You’ll also measure their neck and torso plus the length from where you want the sweater to start to the end of their waist. A coat that’s too long can make it difficult for them to go to the bathroom and can make a mess for you.
Finding the right cloth is essential. PetMD says the best dog sweaters are a blend of cotton or acrylic and washable blend while the VCA Animal Hospital suggests insulated waterproof coats for rainy areas or those that get a lot of snow.
How to Get Your Dog Comfortable in a Dog Sweater
Ideally, you’d start getting your dog used to wearing clothing when they’re a puppy but older dogs can become comfortable wearing a wide range of clothing and accessories. The following tips will help get the ball rolling.
- Work them into clothing and accessories slowly. Don’t expect them to wear a sweater for hours the first time they try it on.
- Reward them heartily. You can start by simply rewarding them when the clothing is around, put the sweater on briefly and reward them, and eventually reward them when they wear it for extended periods of time.
- Add play and fun to their experience. You give treats to create positive reinforcement and play can do the same thing. If their favorite game is catch, then put their sweater on and start throwing.
- Be sure to have several sweaters. Dogs are likely to be more uncomfortable if they’re wearing a sweater that’s wet, dirty, or otherwise unpleasant. You should always be sure that the sweater they have is clean and fresh.
Extra Tips for Dogs in Sweaters and their Owners
As you search for the right sweaters you’ll be looking at a lot of dogs in sweaters – and most of them will be incredibly cute! While you do want to pick out clothes you like and are excited about, there are a few more tips that can help ensure you’re buying wisely too.
- Avoid dog sweaters with dangling pieces. Your dog can easily mistake them for a dog toy which makes it both difficult to get the sweater on and to get them to stop fussing with it once it’s on.
- Choose a material that’s both comfortable for your dog and easy to wash. Wool may be warm but it’s challenging to clean and doesn’t hold its shape particularly well.
- Remember that other accessories can be very helpful in winter For example, dog boots help protect the pads of your dog’s feet and prevents ice, salt, and snow from getting caked between them and causing problems.
Winter Tips for Your Four-legged Friend
Dog sweaters are one of the essential components to keeping your dog safe this winter but they’re just one part of the puzzle. The American Veterinary Medical Association compiled some helpful tips on how to keep your pooch healthy in winter months.
Take Your Pooch for a Winter Wellness Checkup
Cold weather can make some medical conditions worse. For example, the cold air can make arthritis more painful. Your dog should be checked out by your vet at least once a year and winter is the perfect time to do it.
Offer Them Plenty of Choices
Not all pets are comfortable in the same ways – especially in winter months. For example, they may want different bedding. Give them several safe, warm options like a dog sleeping bag, a dog bed, and blankets and pillows.
Bring Your Dogs Inside
Your dog needs to be kept inside in the winter. Some people believe that they’re resistant to cold weather because they have fur but this is not true. They can get frostbite and hypothermia just like you can. That’s why dog sweaters can be so important.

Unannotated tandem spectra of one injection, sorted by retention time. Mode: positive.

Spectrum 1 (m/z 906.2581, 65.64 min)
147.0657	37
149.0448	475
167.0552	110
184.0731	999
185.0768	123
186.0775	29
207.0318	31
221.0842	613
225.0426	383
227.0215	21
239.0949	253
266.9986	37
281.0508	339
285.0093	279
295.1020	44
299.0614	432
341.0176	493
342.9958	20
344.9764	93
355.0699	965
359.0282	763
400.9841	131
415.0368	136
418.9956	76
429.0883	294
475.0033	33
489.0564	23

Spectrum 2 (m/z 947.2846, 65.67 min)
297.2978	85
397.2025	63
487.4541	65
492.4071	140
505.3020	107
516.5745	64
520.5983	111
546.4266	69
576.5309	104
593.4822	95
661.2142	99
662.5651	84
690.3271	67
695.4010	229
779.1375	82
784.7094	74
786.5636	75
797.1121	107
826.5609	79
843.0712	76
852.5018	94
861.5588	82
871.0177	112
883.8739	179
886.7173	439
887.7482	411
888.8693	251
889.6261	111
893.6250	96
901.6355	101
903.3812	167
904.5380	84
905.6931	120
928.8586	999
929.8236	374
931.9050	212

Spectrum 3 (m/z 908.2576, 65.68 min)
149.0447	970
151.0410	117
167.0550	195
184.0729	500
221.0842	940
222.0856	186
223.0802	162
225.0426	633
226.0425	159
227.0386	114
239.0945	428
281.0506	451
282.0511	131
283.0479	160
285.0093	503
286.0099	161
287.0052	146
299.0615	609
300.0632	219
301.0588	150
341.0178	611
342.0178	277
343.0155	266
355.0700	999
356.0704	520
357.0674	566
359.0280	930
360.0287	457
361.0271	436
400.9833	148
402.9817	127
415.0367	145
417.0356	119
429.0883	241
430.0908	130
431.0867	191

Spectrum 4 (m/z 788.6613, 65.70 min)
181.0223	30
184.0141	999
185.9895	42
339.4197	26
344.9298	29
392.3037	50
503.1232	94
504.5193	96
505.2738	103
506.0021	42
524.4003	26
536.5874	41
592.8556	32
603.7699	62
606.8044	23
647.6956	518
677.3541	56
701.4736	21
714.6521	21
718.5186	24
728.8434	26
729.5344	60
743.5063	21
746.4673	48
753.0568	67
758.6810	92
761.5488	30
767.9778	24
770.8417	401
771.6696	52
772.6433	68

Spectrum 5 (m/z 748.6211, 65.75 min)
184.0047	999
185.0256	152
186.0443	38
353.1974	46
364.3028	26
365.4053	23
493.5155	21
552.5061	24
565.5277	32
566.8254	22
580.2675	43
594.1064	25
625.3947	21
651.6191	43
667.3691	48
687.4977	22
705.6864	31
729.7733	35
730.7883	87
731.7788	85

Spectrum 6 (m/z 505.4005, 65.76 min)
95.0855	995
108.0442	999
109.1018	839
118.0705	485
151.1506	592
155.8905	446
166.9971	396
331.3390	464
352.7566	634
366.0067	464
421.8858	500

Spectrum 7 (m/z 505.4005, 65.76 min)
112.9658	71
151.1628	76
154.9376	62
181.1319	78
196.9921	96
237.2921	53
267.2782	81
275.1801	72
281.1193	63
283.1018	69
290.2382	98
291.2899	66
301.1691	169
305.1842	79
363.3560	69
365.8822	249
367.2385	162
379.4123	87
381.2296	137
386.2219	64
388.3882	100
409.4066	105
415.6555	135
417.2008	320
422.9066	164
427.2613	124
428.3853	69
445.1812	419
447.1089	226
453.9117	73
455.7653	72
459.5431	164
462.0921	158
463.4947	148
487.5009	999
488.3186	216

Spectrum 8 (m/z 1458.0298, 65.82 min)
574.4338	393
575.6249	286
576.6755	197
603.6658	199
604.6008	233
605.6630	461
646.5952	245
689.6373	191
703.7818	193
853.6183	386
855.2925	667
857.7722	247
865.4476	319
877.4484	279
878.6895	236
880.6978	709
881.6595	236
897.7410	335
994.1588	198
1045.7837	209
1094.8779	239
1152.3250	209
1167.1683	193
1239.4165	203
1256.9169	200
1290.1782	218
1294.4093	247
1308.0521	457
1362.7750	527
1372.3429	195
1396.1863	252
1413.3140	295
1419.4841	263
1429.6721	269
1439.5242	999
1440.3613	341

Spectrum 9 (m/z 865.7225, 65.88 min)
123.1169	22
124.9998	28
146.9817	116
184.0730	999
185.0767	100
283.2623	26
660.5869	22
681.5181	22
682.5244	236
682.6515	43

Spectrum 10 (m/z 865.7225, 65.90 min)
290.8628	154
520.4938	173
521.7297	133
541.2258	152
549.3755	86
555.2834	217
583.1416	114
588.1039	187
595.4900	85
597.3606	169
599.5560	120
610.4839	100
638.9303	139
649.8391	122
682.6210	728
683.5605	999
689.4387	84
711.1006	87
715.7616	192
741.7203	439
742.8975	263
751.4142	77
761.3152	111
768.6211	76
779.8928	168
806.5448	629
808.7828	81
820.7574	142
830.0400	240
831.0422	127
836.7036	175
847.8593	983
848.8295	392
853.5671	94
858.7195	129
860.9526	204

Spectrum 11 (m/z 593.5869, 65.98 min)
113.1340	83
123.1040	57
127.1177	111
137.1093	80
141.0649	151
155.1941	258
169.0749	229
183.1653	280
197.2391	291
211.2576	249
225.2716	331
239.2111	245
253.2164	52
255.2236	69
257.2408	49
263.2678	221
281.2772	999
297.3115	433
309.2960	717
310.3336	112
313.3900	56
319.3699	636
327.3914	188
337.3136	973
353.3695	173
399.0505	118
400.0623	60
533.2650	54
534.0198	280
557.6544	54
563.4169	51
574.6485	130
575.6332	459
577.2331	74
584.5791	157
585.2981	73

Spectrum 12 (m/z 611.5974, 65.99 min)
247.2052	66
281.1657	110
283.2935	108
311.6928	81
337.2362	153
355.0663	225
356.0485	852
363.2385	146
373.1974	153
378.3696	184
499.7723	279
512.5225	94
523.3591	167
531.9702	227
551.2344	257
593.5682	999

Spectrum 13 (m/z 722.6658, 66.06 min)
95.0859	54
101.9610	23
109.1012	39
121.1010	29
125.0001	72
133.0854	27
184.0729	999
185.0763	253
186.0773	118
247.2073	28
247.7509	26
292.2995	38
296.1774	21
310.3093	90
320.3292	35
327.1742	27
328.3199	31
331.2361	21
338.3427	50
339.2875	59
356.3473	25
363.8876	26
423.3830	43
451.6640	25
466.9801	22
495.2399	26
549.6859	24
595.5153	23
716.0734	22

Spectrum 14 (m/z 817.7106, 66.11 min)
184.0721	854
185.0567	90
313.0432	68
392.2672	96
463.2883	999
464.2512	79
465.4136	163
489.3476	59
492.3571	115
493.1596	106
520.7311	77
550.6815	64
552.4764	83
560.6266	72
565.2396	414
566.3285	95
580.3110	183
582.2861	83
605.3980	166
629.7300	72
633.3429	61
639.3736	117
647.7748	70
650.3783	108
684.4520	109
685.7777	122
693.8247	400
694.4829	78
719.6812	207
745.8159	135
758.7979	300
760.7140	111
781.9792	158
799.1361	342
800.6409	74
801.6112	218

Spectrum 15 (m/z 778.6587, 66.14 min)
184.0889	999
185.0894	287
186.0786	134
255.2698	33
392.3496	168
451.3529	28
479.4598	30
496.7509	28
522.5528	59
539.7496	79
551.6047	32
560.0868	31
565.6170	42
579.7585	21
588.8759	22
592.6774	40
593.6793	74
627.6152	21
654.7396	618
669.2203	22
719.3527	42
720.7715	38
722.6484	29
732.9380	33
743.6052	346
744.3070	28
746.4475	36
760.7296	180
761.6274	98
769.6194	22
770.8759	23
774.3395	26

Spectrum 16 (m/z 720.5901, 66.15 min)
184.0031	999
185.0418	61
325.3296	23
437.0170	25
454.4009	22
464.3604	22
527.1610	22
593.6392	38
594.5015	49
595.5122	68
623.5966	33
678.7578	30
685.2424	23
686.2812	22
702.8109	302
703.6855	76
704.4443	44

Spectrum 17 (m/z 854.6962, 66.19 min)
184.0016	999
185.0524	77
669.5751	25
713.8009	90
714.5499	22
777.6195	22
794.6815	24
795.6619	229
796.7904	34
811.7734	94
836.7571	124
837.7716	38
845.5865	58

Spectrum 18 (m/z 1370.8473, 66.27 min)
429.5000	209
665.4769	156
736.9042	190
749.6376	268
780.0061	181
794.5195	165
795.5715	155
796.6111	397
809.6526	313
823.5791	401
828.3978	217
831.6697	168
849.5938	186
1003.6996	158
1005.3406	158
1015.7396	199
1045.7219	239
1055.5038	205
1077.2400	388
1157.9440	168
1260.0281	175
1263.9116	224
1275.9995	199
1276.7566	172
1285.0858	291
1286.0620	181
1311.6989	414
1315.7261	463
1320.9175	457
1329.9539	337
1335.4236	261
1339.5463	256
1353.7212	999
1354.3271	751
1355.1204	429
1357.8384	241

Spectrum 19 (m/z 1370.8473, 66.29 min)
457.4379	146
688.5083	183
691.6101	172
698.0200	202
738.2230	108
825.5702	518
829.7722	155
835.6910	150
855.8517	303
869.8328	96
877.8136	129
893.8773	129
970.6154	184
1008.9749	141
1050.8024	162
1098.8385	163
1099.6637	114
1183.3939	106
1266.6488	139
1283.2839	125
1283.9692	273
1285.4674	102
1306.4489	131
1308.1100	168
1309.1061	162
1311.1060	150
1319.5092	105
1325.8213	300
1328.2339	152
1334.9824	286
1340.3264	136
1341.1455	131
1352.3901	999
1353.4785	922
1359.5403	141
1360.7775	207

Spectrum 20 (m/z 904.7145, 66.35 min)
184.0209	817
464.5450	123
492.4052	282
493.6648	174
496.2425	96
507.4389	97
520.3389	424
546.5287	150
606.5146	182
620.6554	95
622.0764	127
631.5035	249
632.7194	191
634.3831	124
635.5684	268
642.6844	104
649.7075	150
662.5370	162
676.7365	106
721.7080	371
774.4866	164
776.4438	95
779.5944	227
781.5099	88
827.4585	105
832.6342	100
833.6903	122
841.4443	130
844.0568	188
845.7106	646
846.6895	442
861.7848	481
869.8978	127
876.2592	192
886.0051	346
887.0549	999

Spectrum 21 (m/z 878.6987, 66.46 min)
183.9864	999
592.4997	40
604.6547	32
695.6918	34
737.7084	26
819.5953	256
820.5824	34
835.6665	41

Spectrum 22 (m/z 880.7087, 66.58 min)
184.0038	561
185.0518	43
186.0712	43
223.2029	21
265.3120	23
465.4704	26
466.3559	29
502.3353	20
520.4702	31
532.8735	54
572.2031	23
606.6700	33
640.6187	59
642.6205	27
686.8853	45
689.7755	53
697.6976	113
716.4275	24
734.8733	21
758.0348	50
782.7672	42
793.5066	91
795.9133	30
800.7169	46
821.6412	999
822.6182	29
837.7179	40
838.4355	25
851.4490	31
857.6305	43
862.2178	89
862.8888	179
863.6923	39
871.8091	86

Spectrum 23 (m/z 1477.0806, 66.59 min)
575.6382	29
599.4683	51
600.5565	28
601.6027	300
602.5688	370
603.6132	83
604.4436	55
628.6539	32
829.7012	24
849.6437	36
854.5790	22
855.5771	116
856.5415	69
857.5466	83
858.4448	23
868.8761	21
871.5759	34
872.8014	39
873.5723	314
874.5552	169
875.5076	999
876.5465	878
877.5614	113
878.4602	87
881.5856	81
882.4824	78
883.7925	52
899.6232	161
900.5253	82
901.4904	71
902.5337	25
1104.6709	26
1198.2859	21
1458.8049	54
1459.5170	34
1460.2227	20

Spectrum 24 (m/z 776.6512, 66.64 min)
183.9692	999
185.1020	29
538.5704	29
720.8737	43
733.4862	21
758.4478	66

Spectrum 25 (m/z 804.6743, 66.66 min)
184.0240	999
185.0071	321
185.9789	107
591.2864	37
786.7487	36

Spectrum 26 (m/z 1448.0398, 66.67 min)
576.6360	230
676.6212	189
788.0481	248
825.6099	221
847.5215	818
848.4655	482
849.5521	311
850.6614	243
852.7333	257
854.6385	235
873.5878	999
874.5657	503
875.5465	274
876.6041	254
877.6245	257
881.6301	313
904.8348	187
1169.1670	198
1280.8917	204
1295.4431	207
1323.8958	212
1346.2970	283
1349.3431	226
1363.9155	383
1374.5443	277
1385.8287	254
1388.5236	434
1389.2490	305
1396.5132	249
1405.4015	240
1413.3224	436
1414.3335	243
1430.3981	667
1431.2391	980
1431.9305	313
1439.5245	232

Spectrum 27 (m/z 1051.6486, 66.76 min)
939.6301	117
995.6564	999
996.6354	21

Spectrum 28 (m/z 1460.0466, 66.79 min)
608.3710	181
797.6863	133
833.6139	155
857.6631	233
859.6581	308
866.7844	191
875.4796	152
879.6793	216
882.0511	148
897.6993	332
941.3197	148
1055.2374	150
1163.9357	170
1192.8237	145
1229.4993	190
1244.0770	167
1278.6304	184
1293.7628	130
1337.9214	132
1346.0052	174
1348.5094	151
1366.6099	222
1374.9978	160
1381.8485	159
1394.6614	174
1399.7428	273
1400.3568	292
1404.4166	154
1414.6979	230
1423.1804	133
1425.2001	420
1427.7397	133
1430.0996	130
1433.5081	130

Keep an Eye on your Dog’s Paws
Your dog’s paws can become injured in the winter. They can crack or bleed. If you see your dog suddenly limping during a walk then they may have ice between their toes. Reduce the chance of this by clipping the hair between their toes and by buying them dog shoes.
Wipe Down Your Dog When You Get Home
There are all kind of chemicals out in the world during winter months including deicers and antifreeze. When you bring your dog home from a walk be sure to wipe down their feet, belly, and legs to remove the chemicals so your dog doesn’t lick the chemicals and get sick.
Don’t Let Your Dog Get Away From You
You always want to keep your dog safe by your side but this is even more important in winter months. A lost dog can quickly become injured due to the cold. If your dog frequently gets out of their collar, consider a dog harness to keep them safe and secure by your side.
Make Sure Your Home is Pet Proof
You probably took steps when you got your pet to ensure your home was pet proof but when winter comes along make sure you’re considering if space heaters are away from pets, make sure your furnace works correctly and ensure you have carbon monoxide detectors in place and working.
Know the Signs of Hypothermia
If you properly outfit your dog and keep them inside most of the time their chance of getting hypothermia is low. However, you should know the symptoms to look for:
- Slowing down
- Suddenly looking for a warm place to burrow
Resist the Urge to Overfeed Your Dog in the Winter
Some dog owners feed their dogs more during the winter in an effort to provide a little extra body fat to keep them warm. While this may provide extra protection from the cold, vets point out that the health risks of carrying extra weight cancel out any protection they might get.
However, dogs may require a little more food than usual – it all depends on how often they’re outside. They do need more calories in the winter to generate the right amount of body heat to stay warm. If you’re unsure of the right amount of food, talk to your vet.